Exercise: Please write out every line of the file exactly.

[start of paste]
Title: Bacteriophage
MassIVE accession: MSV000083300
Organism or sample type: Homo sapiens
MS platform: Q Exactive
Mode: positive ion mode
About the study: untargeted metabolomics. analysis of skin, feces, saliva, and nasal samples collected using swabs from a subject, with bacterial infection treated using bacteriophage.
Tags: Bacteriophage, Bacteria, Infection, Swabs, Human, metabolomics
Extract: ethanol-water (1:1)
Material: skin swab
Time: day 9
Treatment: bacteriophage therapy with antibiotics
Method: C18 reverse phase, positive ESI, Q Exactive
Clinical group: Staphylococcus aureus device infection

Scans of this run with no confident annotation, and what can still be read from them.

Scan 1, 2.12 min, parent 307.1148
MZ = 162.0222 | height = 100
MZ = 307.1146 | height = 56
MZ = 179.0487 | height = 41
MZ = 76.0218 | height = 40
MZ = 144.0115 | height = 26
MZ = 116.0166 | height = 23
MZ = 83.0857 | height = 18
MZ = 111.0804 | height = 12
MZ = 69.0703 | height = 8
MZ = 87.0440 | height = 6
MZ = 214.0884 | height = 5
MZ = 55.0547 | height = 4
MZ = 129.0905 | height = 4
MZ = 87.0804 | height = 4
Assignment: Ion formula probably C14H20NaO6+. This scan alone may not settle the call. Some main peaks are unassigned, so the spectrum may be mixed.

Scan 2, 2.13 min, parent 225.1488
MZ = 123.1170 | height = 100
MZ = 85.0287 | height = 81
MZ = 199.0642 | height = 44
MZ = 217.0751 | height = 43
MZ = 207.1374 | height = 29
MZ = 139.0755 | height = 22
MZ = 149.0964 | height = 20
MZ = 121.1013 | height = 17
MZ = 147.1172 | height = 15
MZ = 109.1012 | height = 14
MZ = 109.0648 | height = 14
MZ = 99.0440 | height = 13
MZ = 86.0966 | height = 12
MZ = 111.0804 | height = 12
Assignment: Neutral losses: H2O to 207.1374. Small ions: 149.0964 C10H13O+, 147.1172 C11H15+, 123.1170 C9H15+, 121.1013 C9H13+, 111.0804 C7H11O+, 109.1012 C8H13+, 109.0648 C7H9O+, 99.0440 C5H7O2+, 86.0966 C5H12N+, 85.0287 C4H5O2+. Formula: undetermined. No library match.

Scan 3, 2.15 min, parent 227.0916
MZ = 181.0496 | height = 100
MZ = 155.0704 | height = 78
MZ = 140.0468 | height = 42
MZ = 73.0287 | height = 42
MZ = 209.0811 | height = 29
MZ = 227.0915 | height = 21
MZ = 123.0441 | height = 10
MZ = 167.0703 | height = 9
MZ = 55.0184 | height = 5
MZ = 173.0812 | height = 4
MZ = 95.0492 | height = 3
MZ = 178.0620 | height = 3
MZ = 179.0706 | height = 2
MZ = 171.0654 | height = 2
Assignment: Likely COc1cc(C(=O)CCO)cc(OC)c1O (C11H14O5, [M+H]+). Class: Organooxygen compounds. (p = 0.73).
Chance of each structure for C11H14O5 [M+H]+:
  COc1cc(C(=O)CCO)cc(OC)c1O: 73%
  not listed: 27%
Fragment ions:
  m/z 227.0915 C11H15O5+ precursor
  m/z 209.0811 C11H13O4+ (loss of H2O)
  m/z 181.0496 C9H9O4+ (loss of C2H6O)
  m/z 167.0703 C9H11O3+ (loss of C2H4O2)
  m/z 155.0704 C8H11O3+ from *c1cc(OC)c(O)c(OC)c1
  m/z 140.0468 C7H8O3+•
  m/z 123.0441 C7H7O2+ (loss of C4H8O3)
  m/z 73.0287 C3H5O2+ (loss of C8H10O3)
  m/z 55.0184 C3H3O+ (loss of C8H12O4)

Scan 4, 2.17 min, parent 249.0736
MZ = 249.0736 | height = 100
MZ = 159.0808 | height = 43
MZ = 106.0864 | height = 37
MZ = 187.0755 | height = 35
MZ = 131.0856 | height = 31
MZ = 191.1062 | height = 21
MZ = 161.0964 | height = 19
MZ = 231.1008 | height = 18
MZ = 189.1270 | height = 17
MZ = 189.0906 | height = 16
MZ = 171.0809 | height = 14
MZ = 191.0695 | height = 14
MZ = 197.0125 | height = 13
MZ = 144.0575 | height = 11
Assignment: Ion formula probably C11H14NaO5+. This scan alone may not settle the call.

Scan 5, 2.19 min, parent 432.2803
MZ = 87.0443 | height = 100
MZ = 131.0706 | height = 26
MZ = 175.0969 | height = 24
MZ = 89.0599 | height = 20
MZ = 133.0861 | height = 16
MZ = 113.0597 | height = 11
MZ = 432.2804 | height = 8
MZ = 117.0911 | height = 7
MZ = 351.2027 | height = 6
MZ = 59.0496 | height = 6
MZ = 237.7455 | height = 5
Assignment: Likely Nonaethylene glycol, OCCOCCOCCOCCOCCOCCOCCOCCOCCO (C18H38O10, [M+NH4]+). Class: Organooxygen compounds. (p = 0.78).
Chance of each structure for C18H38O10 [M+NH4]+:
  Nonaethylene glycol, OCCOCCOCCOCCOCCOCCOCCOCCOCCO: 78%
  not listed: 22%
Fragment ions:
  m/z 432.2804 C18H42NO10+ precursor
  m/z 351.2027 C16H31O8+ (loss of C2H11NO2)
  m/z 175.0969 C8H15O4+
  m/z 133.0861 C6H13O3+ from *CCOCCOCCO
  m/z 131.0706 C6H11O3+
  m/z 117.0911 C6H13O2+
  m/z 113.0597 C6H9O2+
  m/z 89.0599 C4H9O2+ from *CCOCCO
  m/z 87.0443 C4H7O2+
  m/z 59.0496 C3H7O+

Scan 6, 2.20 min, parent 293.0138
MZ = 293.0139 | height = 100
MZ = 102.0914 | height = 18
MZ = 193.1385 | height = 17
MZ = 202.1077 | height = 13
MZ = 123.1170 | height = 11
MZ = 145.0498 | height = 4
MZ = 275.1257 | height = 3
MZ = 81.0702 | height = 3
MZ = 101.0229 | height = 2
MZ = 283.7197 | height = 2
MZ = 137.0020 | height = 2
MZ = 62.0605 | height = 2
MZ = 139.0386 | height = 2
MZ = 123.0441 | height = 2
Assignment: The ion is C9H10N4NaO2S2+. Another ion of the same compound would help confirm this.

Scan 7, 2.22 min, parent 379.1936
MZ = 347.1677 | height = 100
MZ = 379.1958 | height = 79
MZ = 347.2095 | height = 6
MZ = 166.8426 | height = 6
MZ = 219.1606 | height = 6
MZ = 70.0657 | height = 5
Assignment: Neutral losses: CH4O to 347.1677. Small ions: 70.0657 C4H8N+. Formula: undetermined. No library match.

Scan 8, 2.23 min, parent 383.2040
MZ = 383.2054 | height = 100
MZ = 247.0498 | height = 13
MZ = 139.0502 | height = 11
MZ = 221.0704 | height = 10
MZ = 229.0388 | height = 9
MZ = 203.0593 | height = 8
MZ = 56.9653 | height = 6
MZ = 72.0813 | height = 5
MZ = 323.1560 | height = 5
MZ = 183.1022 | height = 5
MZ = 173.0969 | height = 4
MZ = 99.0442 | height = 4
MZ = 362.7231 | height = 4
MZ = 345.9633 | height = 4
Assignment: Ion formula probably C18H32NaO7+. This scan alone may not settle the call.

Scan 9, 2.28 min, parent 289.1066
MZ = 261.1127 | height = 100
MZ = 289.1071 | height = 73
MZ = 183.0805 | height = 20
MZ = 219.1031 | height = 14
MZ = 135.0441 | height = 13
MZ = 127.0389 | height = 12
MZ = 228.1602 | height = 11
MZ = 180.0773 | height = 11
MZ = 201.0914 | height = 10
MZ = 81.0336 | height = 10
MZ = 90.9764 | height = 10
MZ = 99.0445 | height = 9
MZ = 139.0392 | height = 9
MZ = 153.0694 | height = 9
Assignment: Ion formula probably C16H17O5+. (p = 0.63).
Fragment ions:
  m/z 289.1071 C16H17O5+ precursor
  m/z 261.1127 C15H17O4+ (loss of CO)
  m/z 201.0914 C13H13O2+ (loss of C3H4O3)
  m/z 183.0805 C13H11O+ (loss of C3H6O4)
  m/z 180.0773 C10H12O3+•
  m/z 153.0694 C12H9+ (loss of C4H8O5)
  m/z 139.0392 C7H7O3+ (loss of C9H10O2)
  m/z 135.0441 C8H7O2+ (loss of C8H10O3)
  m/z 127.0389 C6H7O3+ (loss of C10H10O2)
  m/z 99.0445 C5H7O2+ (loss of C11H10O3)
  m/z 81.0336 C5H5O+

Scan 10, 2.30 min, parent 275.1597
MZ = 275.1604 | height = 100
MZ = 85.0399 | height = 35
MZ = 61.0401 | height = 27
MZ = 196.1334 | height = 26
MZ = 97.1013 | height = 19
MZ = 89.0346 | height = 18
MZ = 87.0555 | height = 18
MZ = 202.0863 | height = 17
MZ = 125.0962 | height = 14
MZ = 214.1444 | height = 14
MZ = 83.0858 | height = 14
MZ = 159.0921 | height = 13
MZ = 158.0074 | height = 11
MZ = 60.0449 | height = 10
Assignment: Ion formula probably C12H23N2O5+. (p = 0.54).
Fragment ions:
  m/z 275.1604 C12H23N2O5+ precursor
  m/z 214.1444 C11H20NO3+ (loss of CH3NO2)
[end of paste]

Title: Bacteriophage
MassIVE accession: MSV000083300
Organism or sample type: Homo sapiens
MS platform: Q Exactive
Mode: positive ion mode
About the study: untargeted metabolomics. analysis of skin, feces, saliva, and nasal samples collected using swabs from a subject, with bacterial infection treated using bacteriophage.
Tags: Bacteriophage, Bacteria, Infection, Swabs, Human, metabolomics
Extract: ethanol-water (1:1)
Material: skin swab
Time: day 9
Treatment: bacteriophage therapy with antibiotics
Method: C18 reverse phase, positive ESI, Q Exactive
Clinical group: Staphylococcus aureus device infection

Scans of this run with no confident annotation, and what can still be read from them.

Scan 1, 2.12 min, parent 307.1148
MZ = 162.0222 | height = 100
MZ = 307.1146 | height = 56
MZ = 179.0487 | height = 41
MZ = 76.0218 | height = 40
MZ = 144.0115 | height = 26
MZ = 116.0166 | height = 23
MZ = 83.0857 | height = 18
MZ = 111.0804 | height = 12
MZ = 69.0703 | height = 8
MZ = 87.0440 | height = 6
MZ = 214.0884 | height = 5
MZ = 55.0547 | height = 4
MZ = 129.0905 | height = 4
MZ = 87.0804 | height = 4
Assignment: Ion formula probably C14H20NaO6+. This scan alone may not settle the call. Some main peaks are unassigned, so the spectrum may be mixed.

Scan 2, 2.13 min, parent 225.1488
MZ = 123.1170 | height = 100
MZ = 85.0287 | height = 81
MZ = 199.0642 | height = 44
MZ = 217.0751 | height = 43
MZ = 207.1374 | height = 29
MZ = 139.0755 | height = 22
MZ = 149.0964 | height = 20
MZ = 121.1013 | height = 17
MZ = 147.1172 | height = 15
MZ = 109.1012 | height = 14
MZ = 109.0648 | height = 14
MZ = 99.0440 | height = 13
MZ = 86.0966 | height = 12
MZ = 111.0804 | height = 12
Assignment: Neutral losses: H2O to 207.1374. Small ions: 149.0964 C10H13O+, 147.1172 C11H15+, 123.1170 C9H15+, 121.1013 C9H13+, 111.0804 C7H11O+, 109.1012 C8H13+, 109.0648 C7H9O+, 99.0440 C5H7O2+, 86.0966 C5H12N+, 85.0287 C4H5O2+. Formula: undetermined. No library match.

Scan 3, 2.15 min, parent 227.0916
MZ = 181.0496 | height = 100
MZ = 155.0704 | height = 78
MZ = 140.0468 | height = 42
MZ = 73.0287 | height = 42
MZ = 209.0811 | height = 29
MZ = 227.0915 | height = 21
MZ = 123.0441 | height = 10
MZ = 167.0703 | height = 9
MZ = 55.0184 | height = 5
MZ = 173.0812 | height = 4
MZ = 95.0492 | height = 3
MZ = 178.0620 | height = 3
MZ = 179.0706 | height = 2
MZ = 171.0654 | height = 2
Assignment: Likely COc1cc(C(=O)CCO)cc(OC)c1O (C11H14O5, [M+H]+). Class: Organooxygen compounds. (p = 0.73).
Chance of each structure for C11H14O5 [M+H]+:
  COc1cc(C(=O)CCO)cc(OC)c1O: 73%
  not listed: 27%
Fragment ions:
  m/z 227.0915 C11H15O5+ precursor
  m/z 209.0811 C11H13O4+ (loss of H2O)
  m/z 181.0496 C9H9O4+ (loss of C2H6O)
  m/z 167.0703 C9H11O3+ (loss of C2H4O2)
  m/z 155.0704 C8H11O3+ from *c1cc(OC)c(O)c(OC)c1
  m/z 140.0468 C7H8O3+•
  m/z 123.0441 C7H7O2+ (loss of C4H8O3)
  m/z 73.0287 C3H5O2+ (loss of C8H10O3)
  m/z 55.0184 C3H3O+ (loss of C8H12O4)

Scan 4, 2.17 min, parent 249.0736
MZ = 249.0736 | height = 100
MZ = 159.0808 | height = 43
MZ = 106.0864 | height = 37
MZ = 187.0755 | height = 35
MZ = 131.0856 | height = 31
MZ = 191.1062 | height = 21
MZ = 161.0964 | height = 19
MZ = 231.1008 | height = 18
MZ = 189.1270 | height = 17
MZ = 189.0906 | height = 16
MZ = 171.0809 | height = 14
MZ = 191.0695 | height = 14
MZ = 197.0125 | height = 13
MZ = 144.0575 | height = 11
Assignment: Ion formula probably C11H14NaO5+. This scan alone may not settle the call.

Scan 5, 2.19 min, parent 432.2803
MZ = 87.0443 | height = 100
MZ = 131.0706 | height = 26
MZ = 175.0969 | height = 24
MZ = 89.0599 | height = 20
MZ = 133.0861 | height = 16
MZ = 113.0597 | height = 11
MZ = 432.2804 | height = 8
MZ = 117.0911 | height = 7
MZ = 351.2027 | height = 6
MZ = 59.0496 | height = 6
MZ = 237.7455 | height = 5
Assignment: Likely Nonaethylene glycol, OCCOCCOCCOCCOCCOCCOCCOCCOCCO (C18H38O10, [M+NH4]+). Class: Organooxygen compounds. (p = 0.78).
Chance of each structure for C18H38O10 [M+NH4]+:
  Nonaethylene glycol, OCCOCCOCCOCCOCCOCCOCCOCCOCCO: 78%
  not listed: 22%
Fragment ions:
  m/z 432.2804 C18H42NO10+ precursor
  m/z 351.2027 C16H31O8+ (loss of C2H11NO2)
  m/z 175.0969 C8H15O4+
  m/z 133.0861 C6H13O3+ from *CCOCCOCCO
  m/z 131.0706 C6H11O3+
  m/z 117.0911 C6H13O2+
  m/z 113.0597 C6H9O2+
  m/z 89.0599 C4H9O2+ from *CCOCCO
  m/z 87.0443 C4H7O2+
  m/z 59.0496 C3H7O+

Scan 6, 2.20 min, parent 293.0138
MZ = 293.0139 | height = 100
MZ = 102.0914 | height = 18
MZ = 193.1385 | height = 17
MZ = 202.1077 | height = 13
MZ = 123.1170 | height = 11
MZ = 145.0498 | height = 4
MZ = 275.1257 | height = 3
MZ = 81.0702 | height = 3
MZ = 101.0229 | height = 2
MZ = 283.7197 | height = 2
MZ = 137.0020 | height = 2
MZ = 62.0605 | height = 2
MZ = 139.0386 | height = 2
MZ = 123.0441 | height = 2
Assignment: The ion is C9H10N4NaO2S2+. Another ion of the same compound would help confirm this.

Scan 7, 2.22 min, parent 379.1936
MZ = 347.1677 | height = 100
MZ = 379.1958 | height = 79
MZ = 347.2095 | height = 6
MZ = 166.8426 | height = 6
MZ = 219.1606 | height = 6
MZ = 70.0657 | height = 5
Assignment: Neutral losses: CH4O to 347.1677. Small ions: 70.0657 C4H8N+. Formula: undetermined. No library match.

Scan 8, 2.23 min, parent 383.2040
MZ = 383.2054 | height = 100
MZ = 247.0498 | height = 13
MZ = 139.0502 | height = 11
MZ = 221.0704 | height = 10
MZ = 229.0388 | height = 9
MZ = 203.0593 | height = 8
MZ = 56.9653 | height = 6
MZ = 72.0813 | height = 5
MZ = 323.1560 | height = 5
MZ = 183.1022 | height = 5
MZ = 173.0969 | height = 4
MZ = 99.0442 | height = 4
MZ = 362.7231 | height = 4
MZ = 345.9633 | height = 4
Assignment: Ion formula probably C18H32NaO7+. This scan alone may not settle the call.

Scan 9, 2.28 min, parent 289.1066
MZ = 261.1127 | height = 100
MZ = 289.1071 | height = 73
MZ = 183.0805 | height = 20
MZ = 219.1031 | height = 14
MZ = 135.0441 | height = 13
MZ = 127.0389 | height = 12
MZ = 228.1602 | height = 11
MZ = 180.0773 | height = 11
MZ = 201.0914 | height = 10
MZ = 81.0336 | height = 10
MZ = 90.9764 | height = 10
MZ = 99.0445 | height = 9
MZ = 139.0392 | height = 9
MZ = 153.0694 | height = 9
Assignment: Ion formula probably C16H17O5+. (p = 0.63).
Fragment ions:
  m/z 289.1071 C16H17O5+ precursor
  m/z 261.1127 C15H17O4+ (loss of CO)
  m/z 201.0914 C13H13O2+ (loss of C3H4O3)
  m/z 183.0805 C13H11O+ (loss of C3H6O4)
  m/z 180.0773 C10H12O3+•
  m/z 153.0694 C12H9+ (loss of C4H8O5)
  m/z 139.0392 C7H7O3+ (loss of C9H10O2)
  m/z 135.0441 C8H7O2+ (loss of C8H10O3)
  m/z 127.0389 C6H7O3+ (loss of C10H10O2)
  m/z 99.0445 C5H7O2+ (loss of C11H10O3)
  m/z 81.0336 C5H5O+

Scan 10, 2.30 min, parent 275.1597
MZ = 275.1604 | height = 100
MZ = 85.0399 | height = 35
MZ = 61.0401 | height = 27
MZ = 196.1334 | height = 26
MZ = 97.1013 | height = 19
MZ = 89.0346 | height = 18
MZ = 87.0555 | height = 18
MZ = 202.0863 | height = 17
MZ = 125.0962 | height = 14
MZ = 214.1444 | height = 14
MZ = 83.0858 | height = 14
MZ = 159.0921 | height = 13
MZ = 158.0074 | height = 11
MZ = 60.0449 | height = 10
Assignment: Ion formula probably C12H23N2O5+. (p = 0.54).
Fragment ions:
  m/z 275.1604 C12H23N2O5+ precursor
  m/z 214.1444 C11H20NO3+ (loss of CH3NO2)